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Archive for January, 2012

This article explains how to create custom serialization and deserialization events without having to inherit iSerializable.
This allows you to skip serialization on a field and then fill it in upon deserialization.


[XmlIgnore()]


class SomeClass {
    [XmlIgnore] int someID;
    public string someString;
}


Serializing Events


The gist is put these items before an property:

  • [Serializable()]
  • [NonSerialized()]

And these are events that get called by serialization: (place in front of methods)

  • [OnSerializing()]
  • [OnSerialized()]
  • [OnDeserializing()]
  • [OnDeserialized()]

Method structure:     internal void customMethod(StreamingContext context){}


Example Serializing Events

Example code from Microsoft:
http://msdn.microsoft.com/en-us/library/system.runtime.serialization.ondeserializedattribute.aspx

// This is the object that will be serialized and deserialized.
[Serializable()]
public class TestSimpleObject
{
    // This member is serialized and deserialized with no change.
    public int member1;
    // The value of this field is set and reset during and
    // after serialization.
    private string member2;
    // This field is not serialized. The OnDeserializedAttribute
    // is used to set the member value after serialization.
    [NonSerialized()]
    public string member3;
    // This field is set to null, but populated after deserialization.
    private string member4;
    // Constructor for the class.
    public TestSimpleObject()
    {
        member1 = 11;
        member2 = "Hello World!";
        member3 = "This is a nonserialized value";
        member4 = null;
    }
    public void Print()
    {
        Console.WriteLine("member1 = '{0}'", member1);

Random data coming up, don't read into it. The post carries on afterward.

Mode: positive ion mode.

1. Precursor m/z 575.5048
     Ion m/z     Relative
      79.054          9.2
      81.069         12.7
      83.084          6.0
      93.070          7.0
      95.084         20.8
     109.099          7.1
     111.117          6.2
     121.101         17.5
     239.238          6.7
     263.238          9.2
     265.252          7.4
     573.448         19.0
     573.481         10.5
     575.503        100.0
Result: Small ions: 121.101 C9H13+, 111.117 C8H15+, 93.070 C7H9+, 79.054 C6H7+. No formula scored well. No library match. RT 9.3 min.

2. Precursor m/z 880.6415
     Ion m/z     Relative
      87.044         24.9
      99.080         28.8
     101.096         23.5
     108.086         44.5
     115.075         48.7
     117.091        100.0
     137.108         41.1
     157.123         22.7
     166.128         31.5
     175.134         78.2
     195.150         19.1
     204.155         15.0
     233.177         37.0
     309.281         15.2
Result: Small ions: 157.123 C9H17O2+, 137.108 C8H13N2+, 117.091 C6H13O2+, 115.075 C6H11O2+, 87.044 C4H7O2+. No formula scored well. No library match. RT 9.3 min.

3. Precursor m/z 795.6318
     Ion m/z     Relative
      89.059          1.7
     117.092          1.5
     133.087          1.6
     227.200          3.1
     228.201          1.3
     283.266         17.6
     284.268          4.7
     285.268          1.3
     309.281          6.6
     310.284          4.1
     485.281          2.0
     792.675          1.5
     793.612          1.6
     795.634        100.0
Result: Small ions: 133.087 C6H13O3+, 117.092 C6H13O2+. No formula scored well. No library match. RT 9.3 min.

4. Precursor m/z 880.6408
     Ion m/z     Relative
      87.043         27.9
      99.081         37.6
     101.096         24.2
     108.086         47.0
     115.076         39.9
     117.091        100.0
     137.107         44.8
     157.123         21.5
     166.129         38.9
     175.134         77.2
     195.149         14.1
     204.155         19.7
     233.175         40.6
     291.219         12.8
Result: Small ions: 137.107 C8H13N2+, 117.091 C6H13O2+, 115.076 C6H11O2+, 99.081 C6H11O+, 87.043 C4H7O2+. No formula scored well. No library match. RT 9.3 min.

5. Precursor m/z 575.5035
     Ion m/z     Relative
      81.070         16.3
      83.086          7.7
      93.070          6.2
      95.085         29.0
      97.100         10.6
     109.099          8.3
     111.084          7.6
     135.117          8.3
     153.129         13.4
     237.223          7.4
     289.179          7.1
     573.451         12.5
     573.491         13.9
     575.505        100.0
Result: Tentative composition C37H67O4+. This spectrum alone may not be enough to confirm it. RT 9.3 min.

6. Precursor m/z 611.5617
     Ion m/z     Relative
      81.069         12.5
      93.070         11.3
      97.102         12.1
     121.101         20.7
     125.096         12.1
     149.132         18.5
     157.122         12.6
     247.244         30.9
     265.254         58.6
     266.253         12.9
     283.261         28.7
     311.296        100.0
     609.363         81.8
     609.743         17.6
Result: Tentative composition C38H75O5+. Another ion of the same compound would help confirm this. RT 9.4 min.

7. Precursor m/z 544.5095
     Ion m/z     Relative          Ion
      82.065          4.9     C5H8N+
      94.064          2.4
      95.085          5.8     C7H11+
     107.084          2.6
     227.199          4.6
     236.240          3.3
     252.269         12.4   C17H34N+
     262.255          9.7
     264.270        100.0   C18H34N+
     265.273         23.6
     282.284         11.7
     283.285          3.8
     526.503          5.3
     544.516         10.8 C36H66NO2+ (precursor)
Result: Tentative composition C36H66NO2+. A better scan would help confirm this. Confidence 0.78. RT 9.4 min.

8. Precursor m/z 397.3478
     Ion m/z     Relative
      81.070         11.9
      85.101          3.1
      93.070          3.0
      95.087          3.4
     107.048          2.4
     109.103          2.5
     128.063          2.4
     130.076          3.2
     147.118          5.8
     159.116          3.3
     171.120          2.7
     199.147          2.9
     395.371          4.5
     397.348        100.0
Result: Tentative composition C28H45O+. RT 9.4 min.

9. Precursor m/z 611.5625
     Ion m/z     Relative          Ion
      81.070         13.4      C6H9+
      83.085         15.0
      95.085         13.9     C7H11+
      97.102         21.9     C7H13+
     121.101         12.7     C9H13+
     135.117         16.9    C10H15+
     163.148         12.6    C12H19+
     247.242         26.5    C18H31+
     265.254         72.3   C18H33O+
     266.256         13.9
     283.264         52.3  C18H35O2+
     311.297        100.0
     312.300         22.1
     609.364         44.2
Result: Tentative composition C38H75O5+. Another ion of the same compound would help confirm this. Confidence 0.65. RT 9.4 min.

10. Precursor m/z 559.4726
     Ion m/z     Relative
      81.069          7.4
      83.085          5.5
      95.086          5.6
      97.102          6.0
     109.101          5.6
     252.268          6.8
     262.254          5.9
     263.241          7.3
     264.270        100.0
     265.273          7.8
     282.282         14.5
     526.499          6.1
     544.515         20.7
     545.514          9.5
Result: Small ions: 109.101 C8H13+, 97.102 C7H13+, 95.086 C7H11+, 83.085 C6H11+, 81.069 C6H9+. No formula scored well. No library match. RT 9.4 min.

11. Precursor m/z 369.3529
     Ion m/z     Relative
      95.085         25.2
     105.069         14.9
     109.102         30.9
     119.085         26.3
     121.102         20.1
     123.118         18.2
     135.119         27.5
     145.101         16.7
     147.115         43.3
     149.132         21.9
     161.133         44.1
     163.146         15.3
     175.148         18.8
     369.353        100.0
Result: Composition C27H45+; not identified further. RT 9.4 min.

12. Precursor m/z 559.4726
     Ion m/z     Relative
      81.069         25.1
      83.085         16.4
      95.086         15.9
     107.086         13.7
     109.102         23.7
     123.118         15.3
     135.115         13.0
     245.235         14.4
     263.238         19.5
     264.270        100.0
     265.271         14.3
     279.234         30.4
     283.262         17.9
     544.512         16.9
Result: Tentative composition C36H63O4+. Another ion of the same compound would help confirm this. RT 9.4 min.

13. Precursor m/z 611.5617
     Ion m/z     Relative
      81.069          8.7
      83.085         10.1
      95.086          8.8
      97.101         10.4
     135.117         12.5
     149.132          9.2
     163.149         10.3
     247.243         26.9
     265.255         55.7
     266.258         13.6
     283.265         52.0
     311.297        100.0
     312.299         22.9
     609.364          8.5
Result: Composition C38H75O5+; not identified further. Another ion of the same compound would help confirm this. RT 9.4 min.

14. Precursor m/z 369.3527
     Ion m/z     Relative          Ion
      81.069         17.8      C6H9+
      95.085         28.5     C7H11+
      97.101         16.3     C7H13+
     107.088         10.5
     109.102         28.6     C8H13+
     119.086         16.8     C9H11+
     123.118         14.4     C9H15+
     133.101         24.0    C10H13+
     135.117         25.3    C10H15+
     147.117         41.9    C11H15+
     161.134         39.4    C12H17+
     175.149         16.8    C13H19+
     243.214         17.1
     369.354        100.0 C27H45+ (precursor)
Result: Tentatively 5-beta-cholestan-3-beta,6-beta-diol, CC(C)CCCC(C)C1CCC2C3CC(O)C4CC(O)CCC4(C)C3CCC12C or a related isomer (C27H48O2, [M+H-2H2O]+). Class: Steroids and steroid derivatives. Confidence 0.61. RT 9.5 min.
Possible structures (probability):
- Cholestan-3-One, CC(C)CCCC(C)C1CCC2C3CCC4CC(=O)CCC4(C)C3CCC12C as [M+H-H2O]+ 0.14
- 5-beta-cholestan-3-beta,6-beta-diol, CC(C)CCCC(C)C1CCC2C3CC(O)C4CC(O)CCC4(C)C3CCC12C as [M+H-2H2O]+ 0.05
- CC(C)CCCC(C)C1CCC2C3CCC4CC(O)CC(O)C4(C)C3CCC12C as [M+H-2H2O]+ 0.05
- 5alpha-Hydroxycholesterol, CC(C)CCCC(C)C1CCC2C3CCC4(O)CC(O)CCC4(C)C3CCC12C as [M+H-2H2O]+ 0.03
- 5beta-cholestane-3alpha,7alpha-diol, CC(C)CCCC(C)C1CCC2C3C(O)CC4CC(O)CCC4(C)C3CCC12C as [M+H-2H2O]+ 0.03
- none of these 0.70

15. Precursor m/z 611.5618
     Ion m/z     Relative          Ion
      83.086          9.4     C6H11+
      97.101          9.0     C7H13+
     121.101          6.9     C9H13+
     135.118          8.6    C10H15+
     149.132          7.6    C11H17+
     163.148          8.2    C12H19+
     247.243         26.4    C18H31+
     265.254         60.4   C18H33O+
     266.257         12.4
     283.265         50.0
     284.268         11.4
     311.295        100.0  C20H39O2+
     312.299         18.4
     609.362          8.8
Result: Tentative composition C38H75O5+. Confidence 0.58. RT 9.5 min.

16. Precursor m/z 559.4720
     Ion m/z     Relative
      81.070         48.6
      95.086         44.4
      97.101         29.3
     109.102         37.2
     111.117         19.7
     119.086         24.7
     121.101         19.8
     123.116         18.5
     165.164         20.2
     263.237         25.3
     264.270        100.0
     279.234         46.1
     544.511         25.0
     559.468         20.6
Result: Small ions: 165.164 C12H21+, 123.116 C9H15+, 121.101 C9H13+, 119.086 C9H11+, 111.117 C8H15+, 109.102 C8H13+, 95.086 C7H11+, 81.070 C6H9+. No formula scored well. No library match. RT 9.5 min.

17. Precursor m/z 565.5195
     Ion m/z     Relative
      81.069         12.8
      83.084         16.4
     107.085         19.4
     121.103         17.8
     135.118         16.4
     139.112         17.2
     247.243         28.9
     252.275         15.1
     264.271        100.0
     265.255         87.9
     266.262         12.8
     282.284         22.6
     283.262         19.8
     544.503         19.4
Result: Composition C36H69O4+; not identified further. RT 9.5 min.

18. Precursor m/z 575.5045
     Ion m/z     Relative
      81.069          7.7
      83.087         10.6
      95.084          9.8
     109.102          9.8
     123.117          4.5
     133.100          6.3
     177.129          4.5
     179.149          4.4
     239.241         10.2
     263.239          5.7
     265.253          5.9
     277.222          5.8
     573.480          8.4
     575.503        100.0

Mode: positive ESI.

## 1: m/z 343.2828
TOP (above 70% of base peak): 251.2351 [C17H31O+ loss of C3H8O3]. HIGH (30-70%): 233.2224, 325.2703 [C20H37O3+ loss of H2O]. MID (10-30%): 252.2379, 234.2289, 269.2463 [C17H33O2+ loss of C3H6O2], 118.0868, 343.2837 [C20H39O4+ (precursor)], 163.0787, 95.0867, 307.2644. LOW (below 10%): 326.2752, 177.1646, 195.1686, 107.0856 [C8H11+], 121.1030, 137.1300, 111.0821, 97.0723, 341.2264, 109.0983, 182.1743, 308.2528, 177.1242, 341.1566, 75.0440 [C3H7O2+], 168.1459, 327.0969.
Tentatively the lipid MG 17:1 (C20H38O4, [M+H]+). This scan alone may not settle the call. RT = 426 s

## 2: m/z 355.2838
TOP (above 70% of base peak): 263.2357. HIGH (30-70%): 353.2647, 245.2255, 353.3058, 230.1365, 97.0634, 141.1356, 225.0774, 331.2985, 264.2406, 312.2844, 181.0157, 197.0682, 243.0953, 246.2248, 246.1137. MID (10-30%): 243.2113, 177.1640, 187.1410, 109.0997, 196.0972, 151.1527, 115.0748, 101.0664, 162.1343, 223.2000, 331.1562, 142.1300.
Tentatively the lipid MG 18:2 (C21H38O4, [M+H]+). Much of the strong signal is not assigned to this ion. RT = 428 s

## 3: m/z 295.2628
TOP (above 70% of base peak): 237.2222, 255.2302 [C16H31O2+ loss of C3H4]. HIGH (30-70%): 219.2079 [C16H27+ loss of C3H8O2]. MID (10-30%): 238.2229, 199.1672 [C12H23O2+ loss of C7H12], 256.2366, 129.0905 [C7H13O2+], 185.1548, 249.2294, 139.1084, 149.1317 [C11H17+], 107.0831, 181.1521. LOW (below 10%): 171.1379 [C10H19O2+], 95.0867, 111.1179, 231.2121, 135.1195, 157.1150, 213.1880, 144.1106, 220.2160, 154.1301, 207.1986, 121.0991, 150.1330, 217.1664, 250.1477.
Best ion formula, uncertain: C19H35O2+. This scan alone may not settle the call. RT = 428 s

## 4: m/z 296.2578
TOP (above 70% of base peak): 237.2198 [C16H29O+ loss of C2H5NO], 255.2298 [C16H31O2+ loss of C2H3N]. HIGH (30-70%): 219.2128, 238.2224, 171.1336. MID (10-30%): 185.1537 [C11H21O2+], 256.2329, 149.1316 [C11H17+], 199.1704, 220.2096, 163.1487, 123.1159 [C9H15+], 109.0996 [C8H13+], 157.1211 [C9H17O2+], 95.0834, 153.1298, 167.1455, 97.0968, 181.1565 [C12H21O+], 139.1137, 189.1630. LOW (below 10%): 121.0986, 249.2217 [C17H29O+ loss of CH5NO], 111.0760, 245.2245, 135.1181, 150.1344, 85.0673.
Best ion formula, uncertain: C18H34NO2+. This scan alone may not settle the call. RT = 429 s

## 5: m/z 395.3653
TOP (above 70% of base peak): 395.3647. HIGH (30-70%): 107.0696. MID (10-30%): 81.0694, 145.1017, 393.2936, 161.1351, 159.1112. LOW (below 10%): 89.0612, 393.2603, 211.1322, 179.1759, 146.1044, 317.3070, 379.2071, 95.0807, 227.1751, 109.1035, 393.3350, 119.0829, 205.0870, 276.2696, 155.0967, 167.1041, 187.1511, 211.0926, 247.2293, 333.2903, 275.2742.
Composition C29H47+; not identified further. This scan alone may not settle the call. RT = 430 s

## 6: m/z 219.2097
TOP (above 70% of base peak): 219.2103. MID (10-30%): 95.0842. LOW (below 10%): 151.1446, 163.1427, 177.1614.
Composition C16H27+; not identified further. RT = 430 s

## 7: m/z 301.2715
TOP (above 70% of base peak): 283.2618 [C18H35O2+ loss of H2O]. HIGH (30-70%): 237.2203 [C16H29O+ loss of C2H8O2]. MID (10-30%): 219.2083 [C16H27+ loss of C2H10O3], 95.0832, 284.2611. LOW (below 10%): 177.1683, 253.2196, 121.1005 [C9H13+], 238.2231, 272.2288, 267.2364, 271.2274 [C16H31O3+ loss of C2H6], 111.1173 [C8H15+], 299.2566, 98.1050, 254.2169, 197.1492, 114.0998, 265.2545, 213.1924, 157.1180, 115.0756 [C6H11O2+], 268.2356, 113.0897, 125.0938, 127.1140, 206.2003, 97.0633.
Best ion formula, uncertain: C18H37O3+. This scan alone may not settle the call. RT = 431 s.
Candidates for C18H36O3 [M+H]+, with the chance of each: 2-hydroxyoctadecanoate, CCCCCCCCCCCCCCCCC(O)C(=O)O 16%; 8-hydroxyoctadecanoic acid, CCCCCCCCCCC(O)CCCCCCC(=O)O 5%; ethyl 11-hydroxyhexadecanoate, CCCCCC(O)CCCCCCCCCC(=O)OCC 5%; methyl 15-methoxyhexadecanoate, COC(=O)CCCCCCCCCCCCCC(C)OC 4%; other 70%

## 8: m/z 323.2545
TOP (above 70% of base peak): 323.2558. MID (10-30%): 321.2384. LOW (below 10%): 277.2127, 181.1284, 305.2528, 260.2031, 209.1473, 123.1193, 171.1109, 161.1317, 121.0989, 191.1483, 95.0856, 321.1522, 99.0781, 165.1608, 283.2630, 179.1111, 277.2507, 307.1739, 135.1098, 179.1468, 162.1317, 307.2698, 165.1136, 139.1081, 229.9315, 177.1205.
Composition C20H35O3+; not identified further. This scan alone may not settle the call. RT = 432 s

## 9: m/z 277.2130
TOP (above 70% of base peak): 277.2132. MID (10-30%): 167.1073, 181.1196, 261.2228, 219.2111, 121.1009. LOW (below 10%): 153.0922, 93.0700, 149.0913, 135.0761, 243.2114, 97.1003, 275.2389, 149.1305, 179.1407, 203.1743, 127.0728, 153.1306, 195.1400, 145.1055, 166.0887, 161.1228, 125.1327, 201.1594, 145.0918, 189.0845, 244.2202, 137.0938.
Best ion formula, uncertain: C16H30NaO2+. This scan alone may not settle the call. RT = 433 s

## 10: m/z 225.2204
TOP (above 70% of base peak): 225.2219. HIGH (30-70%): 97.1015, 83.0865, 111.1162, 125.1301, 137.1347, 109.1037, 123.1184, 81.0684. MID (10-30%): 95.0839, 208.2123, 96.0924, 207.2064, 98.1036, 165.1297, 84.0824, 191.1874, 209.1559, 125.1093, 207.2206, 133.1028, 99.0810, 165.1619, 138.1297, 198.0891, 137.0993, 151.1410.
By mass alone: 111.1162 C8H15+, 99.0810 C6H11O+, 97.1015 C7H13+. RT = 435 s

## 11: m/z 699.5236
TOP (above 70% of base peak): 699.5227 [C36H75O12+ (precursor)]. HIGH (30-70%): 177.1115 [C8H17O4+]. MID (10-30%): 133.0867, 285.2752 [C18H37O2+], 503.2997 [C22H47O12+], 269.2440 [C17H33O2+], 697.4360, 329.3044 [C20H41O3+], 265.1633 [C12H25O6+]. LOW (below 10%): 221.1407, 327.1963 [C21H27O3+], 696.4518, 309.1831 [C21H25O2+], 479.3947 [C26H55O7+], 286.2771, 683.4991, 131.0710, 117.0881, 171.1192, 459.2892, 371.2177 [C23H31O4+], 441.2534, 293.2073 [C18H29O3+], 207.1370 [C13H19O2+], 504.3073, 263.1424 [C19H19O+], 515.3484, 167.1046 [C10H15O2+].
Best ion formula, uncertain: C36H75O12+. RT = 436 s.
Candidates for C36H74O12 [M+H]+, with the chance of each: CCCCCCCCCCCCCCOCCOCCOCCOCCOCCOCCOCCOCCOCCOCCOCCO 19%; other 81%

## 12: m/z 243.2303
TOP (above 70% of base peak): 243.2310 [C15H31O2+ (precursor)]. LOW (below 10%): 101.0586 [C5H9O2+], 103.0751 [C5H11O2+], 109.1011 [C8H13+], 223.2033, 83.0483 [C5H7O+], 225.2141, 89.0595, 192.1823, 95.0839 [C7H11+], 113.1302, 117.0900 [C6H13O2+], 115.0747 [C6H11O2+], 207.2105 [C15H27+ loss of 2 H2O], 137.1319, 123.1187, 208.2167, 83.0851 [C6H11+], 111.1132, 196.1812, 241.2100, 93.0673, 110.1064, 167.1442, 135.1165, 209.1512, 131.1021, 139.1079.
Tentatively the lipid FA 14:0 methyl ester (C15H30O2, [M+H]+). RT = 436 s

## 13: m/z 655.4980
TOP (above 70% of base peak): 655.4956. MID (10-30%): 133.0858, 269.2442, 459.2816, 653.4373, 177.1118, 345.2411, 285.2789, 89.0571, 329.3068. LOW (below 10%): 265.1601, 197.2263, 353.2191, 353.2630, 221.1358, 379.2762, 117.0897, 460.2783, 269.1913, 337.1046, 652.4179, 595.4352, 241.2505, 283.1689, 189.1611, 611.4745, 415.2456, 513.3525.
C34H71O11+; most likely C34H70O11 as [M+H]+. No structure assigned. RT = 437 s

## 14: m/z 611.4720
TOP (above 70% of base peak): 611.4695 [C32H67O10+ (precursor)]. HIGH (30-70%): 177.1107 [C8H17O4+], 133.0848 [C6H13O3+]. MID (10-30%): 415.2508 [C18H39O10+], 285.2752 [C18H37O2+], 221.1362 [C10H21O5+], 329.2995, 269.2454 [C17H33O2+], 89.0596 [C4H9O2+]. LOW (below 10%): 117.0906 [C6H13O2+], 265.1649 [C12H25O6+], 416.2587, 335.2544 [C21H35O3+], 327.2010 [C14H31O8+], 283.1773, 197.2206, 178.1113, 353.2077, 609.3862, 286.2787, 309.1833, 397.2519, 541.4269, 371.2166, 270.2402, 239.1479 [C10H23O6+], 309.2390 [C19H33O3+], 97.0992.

Console.WriteLine("member2 = '{0}'", member2);
        Console.WriteLine("member3 = '{0}'", member3);
        Console.WriteLine("member4 = '{0}'", member4);
    }
    [OnSerializing()]
    internal void OnSerializingMethod(StreamingContext context)
    {
        member2 = "This value went into the data file during serialization.";
    }
    [OnSerialized()]
    internal void OnSerializedMethod(StreamingContext context)
    {
        member2 = "This value was reset after serialization.";
    }
    [OnDeserializing()]
    internal void OnDeserializingMethod(StreamingContext context)
    {
        member3 = "This value was set during deserialization";
    }
    [OnDeserialized()]
    internal void OnDeserializedMethod(StreamingContext context)
    {
        member4 = "This value was set after deserialization.";
    }
}


Example Serializing Events Output



// Output:
// Before serialization the object contains:
// member1 = '11'
// member2 = 'Hello World!'
// member3 = 'This is a nonserialized value'
// member4 = ''
//
// After serialization the object contains:
// member1 = '11'
// member2 = 'This value was reset after serialization.'
// member3 = 'This is a nonserialized value'
// member4 = ''
//
// After deserialization the object contains:
// member1 = '11'
// member2 = 'This value went into the data file during serialization.'
// member3 = 'This value was set during deserialization'
// member4 = 'This value was set after deserialization.'


Conclusions


With these methods you can fully regualte how things are serialied:

  • How do I serialize a property but clear it upon deserialization?  Serialze property but dont deserialize?
    • Keep the attribute as normal in the serializeable class,  in the [OnDeserialized()] method clear out the value